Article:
17 Jan 2018

McCarthy: Striving for EU Green Capital a Must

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Press Release

    There are calls for Cork City Council to work more towards securing the EU Green Capital Award. The call was led by Independent Cllr Kieran McCarthy who raised the award scheme with the Executive of the Environment and Recreation Section; “there is a lot of great work going on under the city council’s environment and recreation directorate, Healthy Cities programme and Lifelong Learning – these should be harnessed more to pursue European awards, which in essence develop more the idea of Cork as innovative European second city in the north west quadrant of the EU – a city and region of ideas to draw from and be inspired from”.

   The European Green Capital Award is the result of an initiative taken by 15 European cities. Their green vision was translated into a joint Memorandum of Understanding establishing an award to recognise cities that are leading the way with environmentally friendly urban living.  The initiative was launched by the European Commission in 2008.  It aims to reward cities, which are making efforts to improve the urban environment and move towards healthier and sustainable living areas.

   In reply to Cllr McCarthy, David Joyce, Director of Services outlined, that Cork City Council applied for the 2017 EU Green Capital Award in October 2014. The process involves approx a three-year lead-time but unfortunately the Council’s application was unsuccessful. While a well written application was submitted by the City Council they did not score sufficiently high enough on a number of indicators to be in with a chance of winning the evaluation process. Mr Joyce outlined: “it is still the goal of the City Council to apply in the future for the EU Green Capital Award. We are actively addressing the action points, which were identified in the previous application process and once this is achieved we would look to make a submission in the future”.

   In response Cllr McCarthy: “Preparing for such award schemes brings different relevant actors, agencies together. Joined up thinking is crucial when it comes to our region’s environment. Many of the responses from the Green Capital judges are still relevant, since their report was issued in mid 2015. Their responses are useful tools to help the Council plan and budget for. The judges who scrutinised Cork’s EU Green Capital application noted that many environmental initiatives are being pursued but more long term, regional and local committed funding was needed with more detailed plans”.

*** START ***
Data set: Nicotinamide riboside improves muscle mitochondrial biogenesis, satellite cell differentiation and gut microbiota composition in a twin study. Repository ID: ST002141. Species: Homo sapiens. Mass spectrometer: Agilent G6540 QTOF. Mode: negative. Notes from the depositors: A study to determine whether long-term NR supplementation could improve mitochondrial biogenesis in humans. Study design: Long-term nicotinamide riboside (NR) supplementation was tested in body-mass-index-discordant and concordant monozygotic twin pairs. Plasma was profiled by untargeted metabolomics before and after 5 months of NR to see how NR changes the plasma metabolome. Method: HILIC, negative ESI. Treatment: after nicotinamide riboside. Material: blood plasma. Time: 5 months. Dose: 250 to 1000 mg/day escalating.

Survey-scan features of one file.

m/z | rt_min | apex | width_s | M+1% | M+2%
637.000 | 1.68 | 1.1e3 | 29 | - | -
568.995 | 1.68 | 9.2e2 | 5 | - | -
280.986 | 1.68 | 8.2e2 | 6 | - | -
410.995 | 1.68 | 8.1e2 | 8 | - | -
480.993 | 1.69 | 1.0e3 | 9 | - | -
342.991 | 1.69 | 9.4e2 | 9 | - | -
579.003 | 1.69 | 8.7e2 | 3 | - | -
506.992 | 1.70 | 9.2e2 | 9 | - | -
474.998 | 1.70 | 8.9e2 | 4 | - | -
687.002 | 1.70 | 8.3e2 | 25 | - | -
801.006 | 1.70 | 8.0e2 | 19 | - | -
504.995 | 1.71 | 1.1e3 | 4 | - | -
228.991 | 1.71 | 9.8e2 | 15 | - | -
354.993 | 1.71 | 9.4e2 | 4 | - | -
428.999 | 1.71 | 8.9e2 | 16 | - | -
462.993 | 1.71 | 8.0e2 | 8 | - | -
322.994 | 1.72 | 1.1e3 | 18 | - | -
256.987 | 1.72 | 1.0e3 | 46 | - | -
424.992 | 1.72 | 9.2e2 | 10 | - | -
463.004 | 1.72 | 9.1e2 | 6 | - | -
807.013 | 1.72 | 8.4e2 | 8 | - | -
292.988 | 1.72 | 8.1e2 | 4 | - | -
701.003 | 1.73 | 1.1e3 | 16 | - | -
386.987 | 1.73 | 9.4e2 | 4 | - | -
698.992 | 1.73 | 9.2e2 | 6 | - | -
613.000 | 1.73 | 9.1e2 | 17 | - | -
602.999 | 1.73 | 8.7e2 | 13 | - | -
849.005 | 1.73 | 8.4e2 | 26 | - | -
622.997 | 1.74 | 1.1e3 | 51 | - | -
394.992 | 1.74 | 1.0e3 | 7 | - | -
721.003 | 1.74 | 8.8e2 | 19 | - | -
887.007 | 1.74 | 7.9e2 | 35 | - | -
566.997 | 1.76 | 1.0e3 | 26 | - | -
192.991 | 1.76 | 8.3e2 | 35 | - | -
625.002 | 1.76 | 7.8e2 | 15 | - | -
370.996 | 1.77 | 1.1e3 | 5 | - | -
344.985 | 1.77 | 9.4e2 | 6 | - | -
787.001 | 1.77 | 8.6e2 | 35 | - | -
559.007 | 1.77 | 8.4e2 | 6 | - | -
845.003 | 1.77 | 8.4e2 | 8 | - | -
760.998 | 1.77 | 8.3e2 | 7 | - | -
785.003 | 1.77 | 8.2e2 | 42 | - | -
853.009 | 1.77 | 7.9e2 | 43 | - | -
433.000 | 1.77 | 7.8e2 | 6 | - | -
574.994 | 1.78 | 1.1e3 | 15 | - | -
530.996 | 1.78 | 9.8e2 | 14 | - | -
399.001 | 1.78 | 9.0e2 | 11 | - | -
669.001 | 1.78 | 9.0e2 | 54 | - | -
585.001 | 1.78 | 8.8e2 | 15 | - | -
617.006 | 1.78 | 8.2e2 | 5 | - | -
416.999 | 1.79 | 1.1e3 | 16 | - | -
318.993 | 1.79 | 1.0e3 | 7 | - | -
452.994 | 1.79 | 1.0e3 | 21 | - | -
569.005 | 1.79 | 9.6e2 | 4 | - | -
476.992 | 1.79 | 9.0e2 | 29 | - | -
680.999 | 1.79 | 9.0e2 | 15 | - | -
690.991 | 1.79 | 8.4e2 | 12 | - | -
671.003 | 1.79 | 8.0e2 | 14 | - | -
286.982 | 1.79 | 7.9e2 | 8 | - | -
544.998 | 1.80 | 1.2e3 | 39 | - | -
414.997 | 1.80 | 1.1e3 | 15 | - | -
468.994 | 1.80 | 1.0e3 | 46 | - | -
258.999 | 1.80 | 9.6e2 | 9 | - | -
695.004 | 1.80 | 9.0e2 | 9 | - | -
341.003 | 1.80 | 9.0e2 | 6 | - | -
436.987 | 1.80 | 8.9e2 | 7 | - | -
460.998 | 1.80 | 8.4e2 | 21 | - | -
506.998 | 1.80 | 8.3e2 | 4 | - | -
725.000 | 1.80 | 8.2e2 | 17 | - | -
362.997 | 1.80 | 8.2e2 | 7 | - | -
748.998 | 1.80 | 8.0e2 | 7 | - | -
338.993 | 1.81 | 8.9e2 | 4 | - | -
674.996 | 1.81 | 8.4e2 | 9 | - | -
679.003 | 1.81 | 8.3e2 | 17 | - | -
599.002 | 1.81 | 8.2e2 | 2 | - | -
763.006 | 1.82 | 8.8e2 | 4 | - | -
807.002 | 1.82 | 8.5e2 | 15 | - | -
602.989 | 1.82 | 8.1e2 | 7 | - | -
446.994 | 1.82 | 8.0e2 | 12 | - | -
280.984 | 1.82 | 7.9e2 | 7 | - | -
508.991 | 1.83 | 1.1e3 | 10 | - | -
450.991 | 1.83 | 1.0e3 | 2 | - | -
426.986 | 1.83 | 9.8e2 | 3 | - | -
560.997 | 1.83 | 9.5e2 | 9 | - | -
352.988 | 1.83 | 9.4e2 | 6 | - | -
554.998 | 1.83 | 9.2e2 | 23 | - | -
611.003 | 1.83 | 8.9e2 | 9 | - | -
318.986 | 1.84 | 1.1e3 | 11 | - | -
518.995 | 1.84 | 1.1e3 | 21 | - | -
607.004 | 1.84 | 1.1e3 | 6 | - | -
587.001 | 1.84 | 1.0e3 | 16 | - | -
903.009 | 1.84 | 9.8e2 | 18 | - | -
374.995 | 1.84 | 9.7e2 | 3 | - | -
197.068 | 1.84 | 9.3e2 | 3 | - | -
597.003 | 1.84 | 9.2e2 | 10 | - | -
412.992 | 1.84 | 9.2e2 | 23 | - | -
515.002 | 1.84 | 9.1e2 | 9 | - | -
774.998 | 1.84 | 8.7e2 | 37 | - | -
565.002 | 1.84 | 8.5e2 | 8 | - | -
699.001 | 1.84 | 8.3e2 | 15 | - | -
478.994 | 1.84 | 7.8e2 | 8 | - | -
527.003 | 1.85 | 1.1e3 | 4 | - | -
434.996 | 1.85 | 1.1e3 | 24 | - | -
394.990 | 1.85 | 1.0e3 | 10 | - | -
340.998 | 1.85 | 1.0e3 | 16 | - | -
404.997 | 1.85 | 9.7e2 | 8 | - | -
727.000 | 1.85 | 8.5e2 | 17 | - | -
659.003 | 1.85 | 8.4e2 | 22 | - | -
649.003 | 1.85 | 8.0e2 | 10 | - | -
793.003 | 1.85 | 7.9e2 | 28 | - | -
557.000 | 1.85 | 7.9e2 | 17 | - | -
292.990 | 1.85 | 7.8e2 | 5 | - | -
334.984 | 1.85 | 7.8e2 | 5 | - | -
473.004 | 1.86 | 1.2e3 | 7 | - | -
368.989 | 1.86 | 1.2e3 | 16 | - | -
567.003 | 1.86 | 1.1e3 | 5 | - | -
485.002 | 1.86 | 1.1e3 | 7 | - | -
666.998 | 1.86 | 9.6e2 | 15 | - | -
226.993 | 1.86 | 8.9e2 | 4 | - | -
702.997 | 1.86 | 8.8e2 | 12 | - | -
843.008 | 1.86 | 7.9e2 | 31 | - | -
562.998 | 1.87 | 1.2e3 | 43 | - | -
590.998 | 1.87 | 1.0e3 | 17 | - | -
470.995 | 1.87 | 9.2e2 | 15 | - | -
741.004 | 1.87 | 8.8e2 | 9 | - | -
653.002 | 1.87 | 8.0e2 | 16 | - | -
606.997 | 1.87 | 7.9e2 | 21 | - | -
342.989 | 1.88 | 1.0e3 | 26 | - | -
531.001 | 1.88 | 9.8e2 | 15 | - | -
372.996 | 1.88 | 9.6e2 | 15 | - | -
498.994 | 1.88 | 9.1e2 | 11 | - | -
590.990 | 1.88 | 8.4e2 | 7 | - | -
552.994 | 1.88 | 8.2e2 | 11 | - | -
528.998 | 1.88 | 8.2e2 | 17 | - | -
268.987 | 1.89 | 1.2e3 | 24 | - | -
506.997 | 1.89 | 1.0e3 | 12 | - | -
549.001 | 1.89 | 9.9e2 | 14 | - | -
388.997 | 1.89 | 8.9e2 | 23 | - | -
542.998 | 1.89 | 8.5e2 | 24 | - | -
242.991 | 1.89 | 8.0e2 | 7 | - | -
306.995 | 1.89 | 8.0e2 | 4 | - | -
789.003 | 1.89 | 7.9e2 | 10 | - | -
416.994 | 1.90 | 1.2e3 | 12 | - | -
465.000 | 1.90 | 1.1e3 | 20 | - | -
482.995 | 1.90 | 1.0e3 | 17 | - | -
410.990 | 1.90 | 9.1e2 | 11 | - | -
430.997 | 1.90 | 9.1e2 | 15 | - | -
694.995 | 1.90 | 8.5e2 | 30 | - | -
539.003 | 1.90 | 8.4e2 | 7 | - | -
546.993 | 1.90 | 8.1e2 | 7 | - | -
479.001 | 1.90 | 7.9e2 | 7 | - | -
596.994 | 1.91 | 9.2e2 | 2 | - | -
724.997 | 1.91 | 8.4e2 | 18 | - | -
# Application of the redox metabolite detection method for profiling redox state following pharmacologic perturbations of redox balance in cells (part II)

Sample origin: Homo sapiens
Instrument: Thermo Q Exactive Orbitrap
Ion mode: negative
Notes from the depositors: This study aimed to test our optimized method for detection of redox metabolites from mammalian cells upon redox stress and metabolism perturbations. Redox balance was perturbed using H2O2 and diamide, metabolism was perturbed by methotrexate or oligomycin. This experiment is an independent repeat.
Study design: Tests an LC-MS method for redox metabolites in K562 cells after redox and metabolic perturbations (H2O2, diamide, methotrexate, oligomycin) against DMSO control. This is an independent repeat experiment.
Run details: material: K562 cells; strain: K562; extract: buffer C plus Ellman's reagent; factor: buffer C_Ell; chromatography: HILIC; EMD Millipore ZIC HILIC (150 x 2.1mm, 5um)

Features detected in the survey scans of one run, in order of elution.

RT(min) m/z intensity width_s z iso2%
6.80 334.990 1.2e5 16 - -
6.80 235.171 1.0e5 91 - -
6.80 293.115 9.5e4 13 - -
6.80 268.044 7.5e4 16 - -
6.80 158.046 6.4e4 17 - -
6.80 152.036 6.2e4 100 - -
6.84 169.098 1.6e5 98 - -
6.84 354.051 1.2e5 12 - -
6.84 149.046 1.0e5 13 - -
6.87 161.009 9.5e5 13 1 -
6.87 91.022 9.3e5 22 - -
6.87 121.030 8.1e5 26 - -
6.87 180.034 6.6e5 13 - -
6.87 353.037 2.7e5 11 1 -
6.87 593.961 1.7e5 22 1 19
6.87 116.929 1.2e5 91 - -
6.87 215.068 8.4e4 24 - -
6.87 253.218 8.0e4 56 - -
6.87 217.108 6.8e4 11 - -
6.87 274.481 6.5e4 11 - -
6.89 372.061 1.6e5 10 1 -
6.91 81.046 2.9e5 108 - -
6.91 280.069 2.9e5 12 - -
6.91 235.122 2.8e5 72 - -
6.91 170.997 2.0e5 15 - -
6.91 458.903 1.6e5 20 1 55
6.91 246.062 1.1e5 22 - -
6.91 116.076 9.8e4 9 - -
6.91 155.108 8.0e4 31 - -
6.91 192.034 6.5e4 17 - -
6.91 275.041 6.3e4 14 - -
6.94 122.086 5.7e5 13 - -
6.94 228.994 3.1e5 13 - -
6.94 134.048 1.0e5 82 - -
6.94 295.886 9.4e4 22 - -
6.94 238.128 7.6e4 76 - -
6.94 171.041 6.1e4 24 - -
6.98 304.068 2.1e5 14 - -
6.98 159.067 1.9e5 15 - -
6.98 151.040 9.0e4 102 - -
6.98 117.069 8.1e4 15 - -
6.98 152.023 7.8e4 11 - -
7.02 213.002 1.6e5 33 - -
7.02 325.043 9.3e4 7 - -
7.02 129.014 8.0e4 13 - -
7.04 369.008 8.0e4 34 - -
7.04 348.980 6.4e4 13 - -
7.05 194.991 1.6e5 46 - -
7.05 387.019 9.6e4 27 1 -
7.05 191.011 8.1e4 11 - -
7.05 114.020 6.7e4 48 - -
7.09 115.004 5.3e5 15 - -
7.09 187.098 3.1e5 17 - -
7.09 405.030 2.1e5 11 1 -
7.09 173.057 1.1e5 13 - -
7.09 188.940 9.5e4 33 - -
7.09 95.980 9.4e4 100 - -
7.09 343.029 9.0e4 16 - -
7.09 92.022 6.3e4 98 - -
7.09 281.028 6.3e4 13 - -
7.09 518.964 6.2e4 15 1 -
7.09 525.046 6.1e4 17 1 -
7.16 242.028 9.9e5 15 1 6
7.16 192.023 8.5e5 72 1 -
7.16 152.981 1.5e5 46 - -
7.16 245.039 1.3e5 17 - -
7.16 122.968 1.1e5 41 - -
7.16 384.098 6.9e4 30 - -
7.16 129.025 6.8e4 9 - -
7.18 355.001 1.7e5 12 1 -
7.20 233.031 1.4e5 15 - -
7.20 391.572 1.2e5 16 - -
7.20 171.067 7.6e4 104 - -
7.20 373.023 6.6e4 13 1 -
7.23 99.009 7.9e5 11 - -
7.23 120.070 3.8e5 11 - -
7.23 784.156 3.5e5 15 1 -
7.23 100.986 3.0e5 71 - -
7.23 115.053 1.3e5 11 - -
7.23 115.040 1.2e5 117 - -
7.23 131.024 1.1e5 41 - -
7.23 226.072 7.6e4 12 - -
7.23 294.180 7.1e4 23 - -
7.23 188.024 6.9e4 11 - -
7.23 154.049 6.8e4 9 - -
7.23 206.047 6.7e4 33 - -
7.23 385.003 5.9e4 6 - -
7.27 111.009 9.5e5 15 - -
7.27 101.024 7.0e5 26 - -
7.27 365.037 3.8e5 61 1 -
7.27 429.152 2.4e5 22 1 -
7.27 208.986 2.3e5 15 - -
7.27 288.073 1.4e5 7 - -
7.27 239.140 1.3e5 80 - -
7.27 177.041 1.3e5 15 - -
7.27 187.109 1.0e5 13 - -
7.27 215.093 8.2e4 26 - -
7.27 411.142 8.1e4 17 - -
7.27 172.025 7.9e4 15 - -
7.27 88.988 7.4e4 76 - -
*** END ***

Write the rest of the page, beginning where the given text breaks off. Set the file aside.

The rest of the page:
Summary of Judges’s Comments on Cork’s application for the EU Green Capital Award:

  • Local Transport: In the city centre, there have been many actions aimed at promoting the more sustainable modes, including restricting car access, pedestrianisation, a walking and cycling strategy with new cycle lanes and footpaths. There has also been an upgrade of the city’s bus and train stations and many other initiatives to encourage cycling, to raise public awareness and encourage behavioural change. The city’s public transport fleet is one of the oldest of the applicant cities, with no vehicles of Euro V standard or better.

  • Sustainable Land Use: Cork has an integrated and participatory approach to spatial planning with various aspects of spatial planning such as urban regeneration, urban development regulations, development and maintenance of green and open urban areas, and climate mitigation all being integrated in the City Development Plan (2009 & 2015). Regarding green areas, the City Development Plan seeks to ensure that the network of green infrastructure linkages are protected and enhanced to provide for movement and ecological networks, and that open spaces are designed to maximise their biodiversity so that people have access to nature close to where they live. it is not exactly clear how these are integrated into a wider green infrastructure and if there are connections to the green and blue areas beyond the city.

  • Nature and Biodiversity: Cork’s application on nature and biodiversity recognizes that the city faces difficulties in terms of present and future funding for biodiversity protection and enhancement work. There has been important work in the past on a Biodiversity Action Plan (to 2014, not fully implemented) and on habitat and species (for example, on trees and otters); monitoring work is limited.

  • Ambient Air Quality: Cork has a relatively good air quality with no exceedances of any of the indicators with a constant to slightly downward trend in concentrations. It has good air quality according to the air quality health index of Irish Environmental Protection Agency and is a WHO designated ‘Health City’ where air quality is one element.